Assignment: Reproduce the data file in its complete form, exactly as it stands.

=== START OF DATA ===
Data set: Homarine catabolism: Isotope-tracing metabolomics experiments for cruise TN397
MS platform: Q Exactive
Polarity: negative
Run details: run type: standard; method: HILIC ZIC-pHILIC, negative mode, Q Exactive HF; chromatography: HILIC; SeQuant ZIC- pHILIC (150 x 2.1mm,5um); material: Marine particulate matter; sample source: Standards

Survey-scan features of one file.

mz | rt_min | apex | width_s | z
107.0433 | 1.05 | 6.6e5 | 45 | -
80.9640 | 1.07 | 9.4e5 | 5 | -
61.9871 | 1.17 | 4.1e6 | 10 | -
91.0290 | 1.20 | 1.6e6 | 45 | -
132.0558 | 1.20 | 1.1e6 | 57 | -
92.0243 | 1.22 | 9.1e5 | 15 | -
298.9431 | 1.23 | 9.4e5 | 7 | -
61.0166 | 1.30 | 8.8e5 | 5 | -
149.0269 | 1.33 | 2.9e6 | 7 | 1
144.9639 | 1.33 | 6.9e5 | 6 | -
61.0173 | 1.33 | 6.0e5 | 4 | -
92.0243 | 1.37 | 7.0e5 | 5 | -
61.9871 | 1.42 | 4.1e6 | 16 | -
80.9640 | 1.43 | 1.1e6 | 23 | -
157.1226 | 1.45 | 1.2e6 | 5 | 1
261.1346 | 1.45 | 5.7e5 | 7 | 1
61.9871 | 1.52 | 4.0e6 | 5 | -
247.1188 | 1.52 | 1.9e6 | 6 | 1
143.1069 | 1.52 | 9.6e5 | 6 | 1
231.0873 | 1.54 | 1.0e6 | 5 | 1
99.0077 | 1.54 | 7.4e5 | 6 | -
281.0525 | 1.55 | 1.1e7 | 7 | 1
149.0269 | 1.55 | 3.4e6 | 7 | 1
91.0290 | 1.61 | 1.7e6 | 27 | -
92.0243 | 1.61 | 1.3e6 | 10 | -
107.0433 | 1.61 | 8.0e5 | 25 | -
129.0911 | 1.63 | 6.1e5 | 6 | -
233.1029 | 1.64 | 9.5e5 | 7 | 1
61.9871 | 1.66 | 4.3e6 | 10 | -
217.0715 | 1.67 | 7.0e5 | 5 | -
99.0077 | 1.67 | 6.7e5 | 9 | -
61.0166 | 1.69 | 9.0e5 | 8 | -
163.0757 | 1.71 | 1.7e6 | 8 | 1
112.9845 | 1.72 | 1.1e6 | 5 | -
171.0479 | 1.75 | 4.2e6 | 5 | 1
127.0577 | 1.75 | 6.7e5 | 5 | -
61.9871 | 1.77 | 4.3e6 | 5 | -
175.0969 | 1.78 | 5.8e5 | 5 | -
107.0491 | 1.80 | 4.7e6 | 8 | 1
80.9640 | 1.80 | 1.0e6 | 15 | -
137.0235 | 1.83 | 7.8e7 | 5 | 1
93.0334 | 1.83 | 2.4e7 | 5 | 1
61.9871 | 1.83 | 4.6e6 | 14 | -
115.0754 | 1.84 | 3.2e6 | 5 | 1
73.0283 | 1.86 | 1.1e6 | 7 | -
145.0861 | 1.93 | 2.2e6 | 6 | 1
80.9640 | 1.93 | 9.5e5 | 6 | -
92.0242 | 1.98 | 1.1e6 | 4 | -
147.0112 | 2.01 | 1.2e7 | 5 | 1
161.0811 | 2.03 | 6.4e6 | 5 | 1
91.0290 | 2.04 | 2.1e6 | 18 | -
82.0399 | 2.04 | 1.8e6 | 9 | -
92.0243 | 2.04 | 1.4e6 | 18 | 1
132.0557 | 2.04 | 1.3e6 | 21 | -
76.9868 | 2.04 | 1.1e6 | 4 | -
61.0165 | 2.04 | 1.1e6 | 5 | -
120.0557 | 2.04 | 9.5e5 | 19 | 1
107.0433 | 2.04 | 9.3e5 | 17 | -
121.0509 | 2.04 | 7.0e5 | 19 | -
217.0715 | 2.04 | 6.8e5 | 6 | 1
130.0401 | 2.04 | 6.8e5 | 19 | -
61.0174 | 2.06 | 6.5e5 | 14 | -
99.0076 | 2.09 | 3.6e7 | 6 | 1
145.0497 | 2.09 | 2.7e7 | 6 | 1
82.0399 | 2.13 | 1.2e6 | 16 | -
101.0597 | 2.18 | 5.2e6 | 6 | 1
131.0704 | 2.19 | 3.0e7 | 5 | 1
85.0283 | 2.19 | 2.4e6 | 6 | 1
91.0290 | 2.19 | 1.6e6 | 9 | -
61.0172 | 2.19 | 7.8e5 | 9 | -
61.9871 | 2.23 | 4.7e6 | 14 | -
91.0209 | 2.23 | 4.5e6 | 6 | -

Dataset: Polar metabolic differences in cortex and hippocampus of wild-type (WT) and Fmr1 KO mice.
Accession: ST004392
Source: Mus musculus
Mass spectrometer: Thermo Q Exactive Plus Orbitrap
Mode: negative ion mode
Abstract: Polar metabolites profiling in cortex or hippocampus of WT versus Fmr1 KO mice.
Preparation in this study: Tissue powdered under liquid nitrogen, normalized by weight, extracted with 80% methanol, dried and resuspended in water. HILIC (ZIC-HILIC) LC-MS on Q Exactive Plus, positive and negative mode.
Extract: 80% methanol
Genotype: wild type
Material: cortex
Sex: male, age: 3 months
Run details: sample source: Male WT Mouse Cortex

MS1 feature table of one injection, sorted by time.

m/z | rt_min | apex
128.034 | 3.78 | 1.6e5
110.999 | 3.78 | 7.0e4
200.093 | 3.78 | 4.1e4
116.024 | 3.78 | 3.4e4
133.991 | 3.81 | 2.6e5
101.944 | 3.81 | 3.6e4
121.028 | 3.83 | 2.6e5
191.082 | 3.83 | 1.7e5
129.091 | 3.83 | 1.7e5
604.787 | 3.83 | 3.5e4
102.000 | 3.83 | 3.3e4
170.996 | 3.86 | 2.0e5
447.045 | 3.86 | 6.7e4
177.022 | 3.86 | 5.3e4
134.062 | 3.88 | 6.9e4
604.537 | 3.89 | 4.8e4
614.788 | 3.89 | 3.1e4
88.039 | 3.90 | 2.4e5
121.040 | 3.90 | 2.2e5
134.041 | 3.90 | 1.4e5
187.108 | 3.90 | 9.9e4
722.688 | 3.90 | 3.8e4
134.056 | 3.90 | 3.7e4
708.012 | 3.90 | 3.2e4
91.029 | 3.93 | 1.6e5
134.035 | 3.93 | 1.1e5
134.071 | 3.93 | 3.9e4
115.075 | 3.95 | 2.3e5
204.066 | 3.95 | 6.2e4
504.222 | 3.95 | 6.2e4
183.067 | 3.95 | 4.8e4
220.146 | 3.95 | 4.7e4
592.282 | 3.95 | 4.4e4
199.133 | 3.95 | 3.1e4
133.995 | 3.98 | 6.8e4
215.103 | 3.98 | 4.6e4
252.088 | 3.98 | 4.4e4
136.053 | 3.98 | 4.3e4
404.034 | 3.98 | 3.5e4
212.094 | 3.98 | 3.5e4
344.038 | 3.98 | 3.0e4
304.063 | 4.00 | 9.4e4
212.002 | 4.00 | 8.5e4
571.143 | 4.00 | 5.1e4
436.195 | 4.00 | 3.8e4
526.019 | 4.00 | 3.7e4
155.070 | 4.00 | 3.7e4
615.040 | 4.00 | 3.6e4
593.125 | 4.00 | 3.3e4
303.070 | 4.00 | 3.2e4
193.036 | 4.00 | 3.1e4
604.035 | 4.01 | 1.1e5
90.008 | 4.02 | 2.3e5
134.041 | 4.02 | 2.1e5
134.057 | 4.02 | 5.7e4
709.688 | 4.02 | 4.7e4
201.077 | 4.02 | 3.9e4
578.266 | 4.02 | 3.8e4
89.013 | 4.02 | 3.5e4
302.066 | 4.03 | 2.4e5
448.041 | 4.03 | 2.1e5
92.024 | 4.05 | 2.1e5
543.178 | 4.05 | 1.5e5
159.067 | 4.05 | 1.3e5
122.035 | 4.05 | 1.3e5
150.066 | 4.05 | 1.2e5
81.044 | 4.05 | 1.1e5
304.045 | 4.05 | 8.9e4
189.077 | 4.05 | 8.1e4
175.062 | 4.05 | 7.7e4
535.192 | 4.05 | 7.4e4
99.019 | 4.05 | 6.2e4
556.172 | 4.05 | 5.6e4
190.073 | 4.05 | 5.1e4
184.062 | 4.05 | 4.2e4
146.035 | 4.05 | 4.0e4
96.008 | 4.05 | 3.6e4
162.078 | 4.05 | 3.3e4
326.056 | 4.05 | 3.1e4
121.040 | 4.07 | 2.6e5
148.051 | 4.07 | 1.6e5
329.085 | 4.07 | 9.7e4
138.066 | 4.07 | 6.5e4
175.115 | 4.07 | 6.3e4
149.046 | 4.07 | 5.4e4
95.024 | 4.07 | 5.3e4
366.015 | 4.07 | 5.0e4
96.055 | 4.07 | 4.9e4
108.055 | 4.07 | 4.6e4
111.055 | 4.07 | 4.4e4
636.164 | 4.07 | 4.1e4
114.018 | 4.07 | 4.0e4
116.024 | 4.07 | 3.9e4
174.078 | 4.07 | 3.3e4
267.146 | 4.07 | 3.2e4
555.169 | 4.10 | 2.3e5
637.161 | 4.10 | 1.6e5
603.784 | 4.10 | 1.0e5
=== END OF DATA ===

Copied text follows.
Data set: Homarine catabolism: Isotope-tracing metabolomics experiments for cruise TN397
MS platform: Q Exactive
Polarity: negative
Run details: run type: standard; method: HILIC ZIC-pHILIC, negative mode, Q Exactive HF; chromatography: HILIC; SeQuant ZIC- pHILIC (150 x 2.1mm,5um); material: Marine particulate matter; sample source: Standards

Survey-scan features of one file.

mz | rt_min | apex | width_s | z
107.0433 | 1.05 | 6.6e5 | 45 | -
80.9640 | 1.07 | 9.4e5 | 5 | -
61.9871 | 1.17 | 4.1e6 | 10 | -
91.0290 | 1.20 | 1.6e6 | 45 | -
132.0558 | 1.20 | 1.1e6 | 57 | -
92.0243 | 1.22 | 9.1e5 | 15 | -
298.9431 | 1.23 | 9.4e5 | 7 | -
61.0166 | 1.30 | 8.8e5 | 5 | -
149.0269 | 1.33 | 2.9e6 | 7 | 1
144.9639 | 1.33 | 6.9e5 | 6 | -
61.0173 | 1.33 | 6.0e5 | 4 | -
92.0243 | 1.37 | 7.0e5 | 5 | -
61.9871 | 1.42 | 4.1e6 | 16 | -
80.9640 | 1.43 | 1.1e6 | 23 | -
157.1226 | 1.45 | 1.2e6 | 5 | 1
261.1346 | 1.45 | 5.7e5 | 7 | 1
61.9871 | 1.52 | 4.0e6 | 5 | -
247.1188 | 1.52 | 1.9e6 | 6 | 1
143.1069 | 1.52 | 9.6e5 | 6 | 1
231.0873 | 1.54 | 1.0e6 | 5 | 1
99.0077 | 1.54 | 7.4e5 | 6 | -
281.0525 | 1.55 | 1.1e7 | 7 | 1
149.0269 | 1.55 | 3.4e6 | 7 | 1
91.0290 | 1.61 | 1.7e6 | 27 | -
92.0243 | 1.61 | 1.3e6 | 10 | -
107.0433 | 1.61 | 8.0e5 | 25 | -
129.0911 | 1.63 | 6.1e5 | 6 | -
233.1029 | 1.64 | 9.5e5 | 7 | 1
61.9871 | 1.66 | 4.3e6 | 10 | -
217.0715 | 1.67 | 7.0e5 | 5 | -
99.0077 | 1.67 | 6.7e5 | 9 | -
61.0166 | 1.69 | 9.0e5 | 8 | -
163.0757 | 1.71 | 1.7e6 | 8 | 1
112.9845 | 1.72 | 1.1e6 | 5 | -
171.0479 | 1.75 | 4.2e6 | 5 | 1
127.0577 | 1.75 | 6.7e5 | 5 | -
61.9871 | 1.77 | 4.3e6 | 5 | -
175.0969 | 1.78 | 5.8e5 | 5 | -
107.0491 | 1.80 | 4.7e6 | 8 | 1
80.9640 | 1.80 | 1.0e6 | 15 | -
137.0235 | 1.83 | 7.8e7 | 5 | 1
93.0334 | 1.83 | 2.4e7 | 5 | 1
61.9871 | 1.83 | 4.6e6 | 14 | -
115.0754 | 1.84 | 3.2e6 | 5 | 1
73.0283 | 1.86 | 1.1e6 | 7 | -
145.0861 | 1.93 | 2.2e6 | 6 | 1
80.9640 | 1.93 | 9.5e5 | 6 | -
92.0242 | 1.98 | 1.1e6 | 4 | -
147.0112 | 2.01 | 1.2e7 | 5 | 1
161.0811 | 2.03 | 6.4e6 | 5 | 1
91.0290 | 2.04 | 2.1e6 | 18 | -
82.0399 | 2.04 | 1.8e6 | 9 | -
92.0243 | 2.04 | 1.4e6 | 18 | 1
132.0557 | 2.04 | 1.3e6 | 21 | -
76.9868 | 2.04 | 1.1e6 | 4 | -
61.0165 | 2.04 | 1.1e6 | 5 | -
120.0557 | 2.04 | 9.5e5 | 19 | 1
107.0433 | 2.04 | 9.3e5 | 17 | -
121.0509 | 2.04 | 7.0e5 | 19 | -
217.0715 | 2.04 | 6.8e5 | 6 | 1
130.0401 | 2.04 | 6.8e5 | 19 | -
61.0174 | 2.06 | 6.5e5 | 14 | -
99.0076 | 2.09 | 3.6e7 | 6 | 1
145.0497 | 2.09 | 2.7e7 | 6 | 1
82.0399 | 2.13 | 1.2e6 | 16 | -
101.0597 | 2.18 | 5.2e6 | 6 | 1
131.0704 | 2.19 | 3.0e7 | 5 | 1
85.0283 | 2.19 | 2.4e6 | 6 | 1
91.0290 | 2.19 | 1.6e6 | 9 | -
61.0172 | 2.19 | 7.8e5 | 9 | -
61.9871 | 2.23 | 4.7e6 | 14 | -
91.0209 | 2.23 | 4.5e6 | 6 | -

Dataset: Polar metabolic differences in cortex and hippocampus of wild-type (WT) and Fmr1 KO mice.
Accession: ST004392
Source: Mus musculus
Mass spectrometer: Thermo Q Exactive Plus Orbitrap
Mode: negative ion mode
Abstract: Polar metabolites profiling in cortex or hippocampus of WT versus Fmr1 KO mice.
Preparation in this study: Tissue powdered under liquid nitrogen, normalized by weight, extracted with 80% methanol, dried and resuspended in water. HILIC (ZIC-HILIC) LC-MS on Q Exactive Plus, positive and negative mode.
Extract: 80% methanol
Genotype: wild type
Material: cortex
Sex: male, age: 3 months
Run details: sample source: Male WT Mouse Cortex

MS1 feature table of one injection, sorted by time.

m/z | rt_min | apex
128.034 | 3.78 | 1.6e5
110.999 | 3.78 | 7.0e4
200.093 | 3.78 | 4.1e4
116.024 | 3.78 | 3.4e4
133.991 | 3.81 | 2.6e5
101.944 | 3.81 | 3.6e4
121.028 | 3.83 | 2.6e5
191.082 | 3.83 | 1.7e5
129.091 | 3.83 | 1.7e5
604.787 | 3.83 | 3.5e4
102.000 | 3.83 | 3.3e4
170.996 | 3.86 | 2.0e5
447.045 | 3.86 | 6.7e4
177.022 | 3.86 | 5.3e4
134.062 | 3.88 | 6.9e4
604.537 | 3.89 | 4.8e4
614.788 | 3.89 | 3.1e4
88.039 | 3.90 | 2.4e5
121.040 | 3.90 | 2.2e5
134.041 | 3.90 | 1.4e5
187.108 | 3.90 | 9.9e4
722.688 | 3.90 | 3.8e4
134.056 | 3.90 | 3.7e4
708.012 | 3.90 | 3.2e4
91.029 | 3.93 | 1.6e5
134.035 | 3.93 | 1.1e5
134.071 | 3.93 | 3.9e4
115.075 | 3.95 | 2.3e5
204.066 | 3.95 | 6.2e4
504.222 | 3.95 | 6.2e4
183.067 | 3.95 | 4.8e4
220.146 | 3.95 | 4.7e4
592.282 | 3.95 | 4.4e4
199.133 | 3.95 | 3.1e4
133.995 | 3.98 | 6.8e4
215.103 | 3.98 | 4.6e4
252.088 | 3.98 | 4.4e4
136.053 | 3.98 | 4.3e4
404.034 | 3.98 | 3.5e4
212.094 | 3.98 | 3.5e4
344.038 | 3.98 | 3.0e4
304.063 | 4.00 | 9.4e4
212.002 | 4.00 | 8.5e4
571.143 | 4.00 | 5.1e4
436.195 | 4.00 | 3.8e4
526.019 | 4.00 | 3.7e4
155.070 | 4.00 | 3.7e4
615.040 | 4.00 | 3.6e4
593.125 | 4.00 | 3.3e4
303.070 | 4.00 | 3.2e4
193.036 | 4.00 | 3.1e4
604.035 | 4.01 | 1.1e5
90.008 | 4.02 | 2.3e5
134.041 | 4.02 | 2.1e5
134.057 | 4.02 | 5.7e4
709.688 | 4.02 | 4.7e4
201.077 | 4.02 | 3.9e4
578.266 | 4.02 | 3.8e4
89.013 | 4.02 | 3.5e4
302.066 | 4.03 | 2.4e5
448.041 | 4.03 | 2.1e5
92.024 | 4.05 | 2.1e5
543.178 | 4.05 | 1.5e5
159.067 | 4.05 | 1.3e5
122.035 | 4.05 | 1.3e5
150.066 | 4.05 | 1.2e5
81.044 | 4.05 | 1.1e5
304.045 | 4.05 | 8.9e4
189.077 | 4.05 | 8.1e4
175.062 | 4.05 | 7.7e4
535.192 | 4.05 | 7.4e4
99.019 | 4.05 | 6.2e4
556.172 | 4.05 | 5.6e4
190.073 | 4.05 | 5.1e4
184.062 | 4.05 | 4.2e4
146.035 | 4.05 | 4.0e4
96.008 | 4.05 | 3.6e4
162.078 | 4.05 | 3.3e4
326.056 | 4.05 | 3.1e4
121.040 | 4.07 | 2.6e5
148.051 | 4.07 | 1.6e5
329.085 | 4.07 | 9.7e4
138.066 | 4.07 | 6.5e4
175.115 | 4.07 | 6.3e4
149.046 | 4.07 | 5.4e4
95.024 | 4.07 | 5.3e4
366.015 | 4.07 | 5.0e4
96.055 | 4.07 | 4.9e4
108.055 | 4.07 | 4.6e4
111.055 | 4.07 | 4.4e4
636.164 | 4.07 | 4.1e4
114.018 | 4.07 | 4.0e4
116.024 | 4.07 | 3.9e4
174.078 | 4.07 | 3.3e4
267.146 | 4.07 | 3.2e4
555.169 | 4.10 | 2.3e5
637.161 | 4.10 | 1.6e5
603.784 | 4.10 | 1.0e5